VCL Project Maintainability

I am a hobbyist using Delphi for a Membership DB
I understand it is useful to keep the user interface form separate from the datamodule. Over the recent years I have learnt to use DataSnap, REST, Frames and Classes. I have very little source code in classes.

Should I try to increase source code in classes?
Would it make the source code more maintainable?

I bought a book on breaking code into logical parts but it was too detailed and complicated for my liking. I also have experimented with dUnit testing but do not use it.

What was the book Erick ?


MVVM by John Kouraklis. Sounded good in theory. I don’t even have it anymore.

I have adopted a MVVM light architecture for my code. By light I mean that I haven’t implemented events for communicating between the different parts of the system.

Basically I use

  • View is generally a frame, which has no business knowledge
  • View model may contain data base access routines directly, or may use callbacks to get database information from another unit. This might be lists of values for combo boxes or actual data operations
  • Model contains the data and some business knowledge

These are used by a main form which is generally has a database object and responds to view, save, delete buttons. It manually sets data in the model and then calls the view to refresh.

It probably isn’t a standard way of doing things but it suits the application I have been writing.

My initial inspiration was a blog of @Malcolm . I think it might be his Menial Tasks project on github.

1 Like

For me there’s a lot to like about approaches like MVVM, MVC, MVP, etc, but sometimes you can get stuck on the purity and lose sight of getting something built.

Sue’s approach sounds very sensible to me. Without putting words in her mouth, to me it says: take the concepts from it that give some of the benefits you want (maintainability, testability, etc), but stay pragmatic to avoid throwing away the benefits of RAD.

Might make the book authors shudder, but if I’m getting value and getting work done, then I’ll sleep at night.

1 Like

@Eric_March if you are not using classes for your own code then you are missing out on a lot of the functionality of delphi.

I was going to suggest Nick Hodges Coding in Delphi but if you are not even using classes then this might be jumping ahead too far.

Refactoring code into classes is doable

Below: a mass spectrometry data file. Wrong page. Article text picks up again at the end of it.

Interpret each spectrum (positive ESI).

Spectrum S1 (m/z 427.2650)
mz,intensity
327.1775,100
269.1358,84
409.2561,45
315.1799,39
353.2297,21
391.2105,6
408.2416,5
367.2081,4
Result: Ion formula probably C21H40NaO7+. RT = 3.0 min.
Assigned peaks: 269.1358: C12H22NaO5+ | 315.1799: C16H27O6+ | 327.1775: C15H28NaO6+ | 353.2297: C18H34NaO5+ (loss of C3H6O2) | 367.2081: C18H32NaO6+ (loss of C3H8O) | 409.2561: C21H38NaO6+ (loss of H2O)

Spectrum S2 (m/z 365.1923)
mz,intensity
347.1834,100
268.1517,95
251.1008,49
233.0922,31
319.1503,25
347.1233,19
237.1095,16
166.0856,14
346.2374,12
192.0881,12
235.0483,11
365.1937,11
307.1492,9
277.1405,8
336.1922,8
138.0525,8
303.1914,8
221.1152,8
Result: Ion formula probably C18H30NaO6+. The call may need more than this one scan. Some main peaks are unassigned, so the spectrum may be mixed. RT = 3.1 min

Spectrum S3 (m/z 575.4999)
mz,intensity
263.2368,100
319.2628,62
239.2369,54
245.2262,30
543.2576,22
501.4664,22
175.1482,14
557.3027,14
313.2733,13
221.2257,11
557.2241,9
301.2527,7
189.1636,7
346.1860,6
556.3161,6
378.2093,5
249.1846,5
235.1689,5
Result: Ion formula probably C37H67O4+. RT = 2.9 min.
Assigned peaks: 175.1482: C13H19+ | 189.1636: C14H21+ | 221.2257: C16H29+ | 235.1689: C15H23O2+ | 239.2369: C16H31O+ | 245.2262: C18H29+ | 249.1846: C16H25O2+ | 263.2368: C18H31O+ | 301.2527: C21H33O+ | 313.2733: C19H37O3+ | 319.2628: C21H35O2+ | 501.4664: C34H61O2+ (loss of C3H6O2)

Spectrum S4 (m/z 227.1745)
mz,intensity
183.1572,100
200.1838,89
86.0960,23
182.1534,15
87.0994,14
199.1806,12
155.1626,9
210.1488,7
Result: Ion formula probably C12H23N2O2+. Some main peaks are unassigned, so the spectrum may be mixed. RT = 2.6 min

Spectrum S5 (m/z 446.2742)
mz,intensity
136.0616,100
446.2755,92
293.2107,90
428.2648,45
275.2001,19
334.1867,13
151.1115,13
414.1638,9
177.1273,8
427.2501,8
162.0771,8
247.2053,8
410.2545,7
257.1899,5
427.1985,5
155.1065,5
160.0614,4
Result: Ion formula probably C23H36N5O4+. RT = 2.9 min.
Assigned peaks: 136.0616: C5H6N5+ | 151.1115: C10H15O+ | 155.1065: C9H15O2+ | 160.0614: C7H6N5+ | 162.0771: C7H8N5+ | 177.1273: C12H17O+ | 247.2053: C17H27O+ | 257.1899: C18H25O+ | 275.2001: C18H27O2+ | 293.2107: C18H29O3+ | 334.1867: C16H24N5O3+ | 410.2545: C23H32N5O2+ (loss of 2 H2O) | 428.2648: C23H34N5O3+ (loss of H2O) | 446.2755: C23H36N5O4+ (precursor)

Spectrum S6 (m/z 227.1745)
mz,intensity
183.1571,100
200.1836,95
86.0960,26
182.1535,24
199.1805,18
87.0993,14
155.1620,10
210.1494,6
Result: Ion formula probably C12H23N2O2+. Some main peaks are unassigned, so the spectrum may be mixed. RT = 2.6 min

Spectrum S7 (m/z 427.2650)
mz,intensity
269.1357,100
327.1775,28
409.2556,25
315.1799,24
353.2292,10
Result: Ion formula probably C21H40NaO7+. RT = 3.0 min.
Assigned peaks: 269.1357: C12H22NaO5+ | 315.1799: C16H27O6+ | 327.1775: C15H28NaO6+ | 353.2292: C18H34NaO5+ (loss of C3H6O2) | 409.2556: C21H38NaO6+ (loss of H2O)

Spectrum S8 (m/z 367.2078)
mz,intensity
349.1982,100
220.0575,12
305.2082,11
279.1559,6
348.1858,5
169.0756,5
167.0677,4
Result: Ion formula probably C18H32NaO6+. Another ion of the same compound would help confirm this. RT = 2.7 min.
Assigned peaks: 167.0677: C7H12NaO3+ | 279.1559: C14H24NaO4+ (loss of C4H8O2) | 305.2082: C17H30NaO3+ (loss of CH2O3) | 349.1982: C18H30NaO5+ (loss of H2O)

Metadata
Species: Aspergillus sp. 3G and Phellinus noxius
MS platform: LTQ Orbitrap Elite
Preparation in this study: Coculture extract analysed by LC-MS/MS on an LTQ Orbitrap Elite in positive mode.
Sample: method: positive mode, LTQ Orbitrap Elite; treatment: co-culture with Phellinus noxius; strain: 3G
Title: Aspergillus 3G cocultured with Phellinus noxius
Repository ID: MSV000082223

1. identify any common attributes or state
  2. identify any functions/procedures that operate on that state

The attributes being variables like

  FBookTitle: string;
  FBookAuthor : string;


  FPublished : boolean;

It might be good to take a refresher on object oriented programming (oop) - something like this to cover the basics - Learn Delphi Programming | Unit 5.4 | Understanding Classes and Objects - YouTube

I’m not sure which alphabet soups apply to my projects - they have evolved over time through many rounds of refactoring as I learned my craft.

There was a topic on delphipraxis a while back - “As a Delphi expert, do you ever need to refactor or improve your code?”

My reply was

I’ve been using Delphi for 25 years, I’m working on a 20 year old code base, I’ll let you know when I’m done refactoring!

I haven’t reached that point yet.

I use interfaces a lot - and I use messaging a lot too. I started with those a long time before I had ever heard of MVVM or MVC or XYZ.

I think people get too hung up on application architecture - if I were to look back on my code when I first started on FinalBuilder I know I would cringe :woozy_face:

1 Like

From your description I’m going to assume you’ve got a VCL application that is in the traditional Delphi RAD style using dataaware controls, with quite a bit of code in the actual forms themselves and probably a single datamodule. My apologies if these assumptions are not correct.

Reworking that sort of application to something like MVVM, MVP, MVC is not going to be easy. It’s more than likely a complete rewrite which you probably don’t want to do.

Assuming a complete rewrite is off the cards my advice would be incrementally improve your existing application from being a “hobbyist” RAD application to a more structured RAD application. It won’t be perfect but it will be more maintainable than it is now.

There actually is no universally accepted best practice for a Delphi RAD application but here’s a few rules of thumb to start the process of improving your code maintainability. The most important principle is to structure your application into layers.

At the Bottom - The user interface layer - your forms

  • Put as little code as possible in your form units. Ideally the code in your forms should all be about displaying things on screen.
  • TDataSource components can go on forms but TTable/TQuery components should go in the data access layer on datamodules.
  • All forms should be created on demand and freed once they are no longer needed. The main form is the only form that you should leave as auto-created.

In the Middle - The data access layer - your datamodule(s)

  • A single datamodule quickly becomes a maintenance nightmare for any non-trivial application.
  • Create multiple datamodules each one responsible for a specific aspect of your application. e.g. the person datamodule, the payment datamodule, the book borrowing data module. Each of these datamodules has the TTable/TQuery components for that area of the database on it.
  • Have just one DB connection component TDatabase/TFDConnection/TADOConnection in your application and put it on a single datamodule that is responsible only for maintaining that database connection.
  • Only that database connection datamodule should be autocreated, all the others should be created on demand and disposed of when you are finished with them.
  • Splitting the current single datamodule into multiple datamodules can be tricky. Be methodical and leave the original datamodule intact so you can easily switch between a new subsystem datamodule you’ve just created and the original single datamodule.
  • You’ll also need to leave your current single datamodule as being auto-created until you’re finished splitting it apart and are ready to dispose of it completely.

At the Top - The Logic layer - new units containing plain old Delphi classes (e.g. derived from TObject)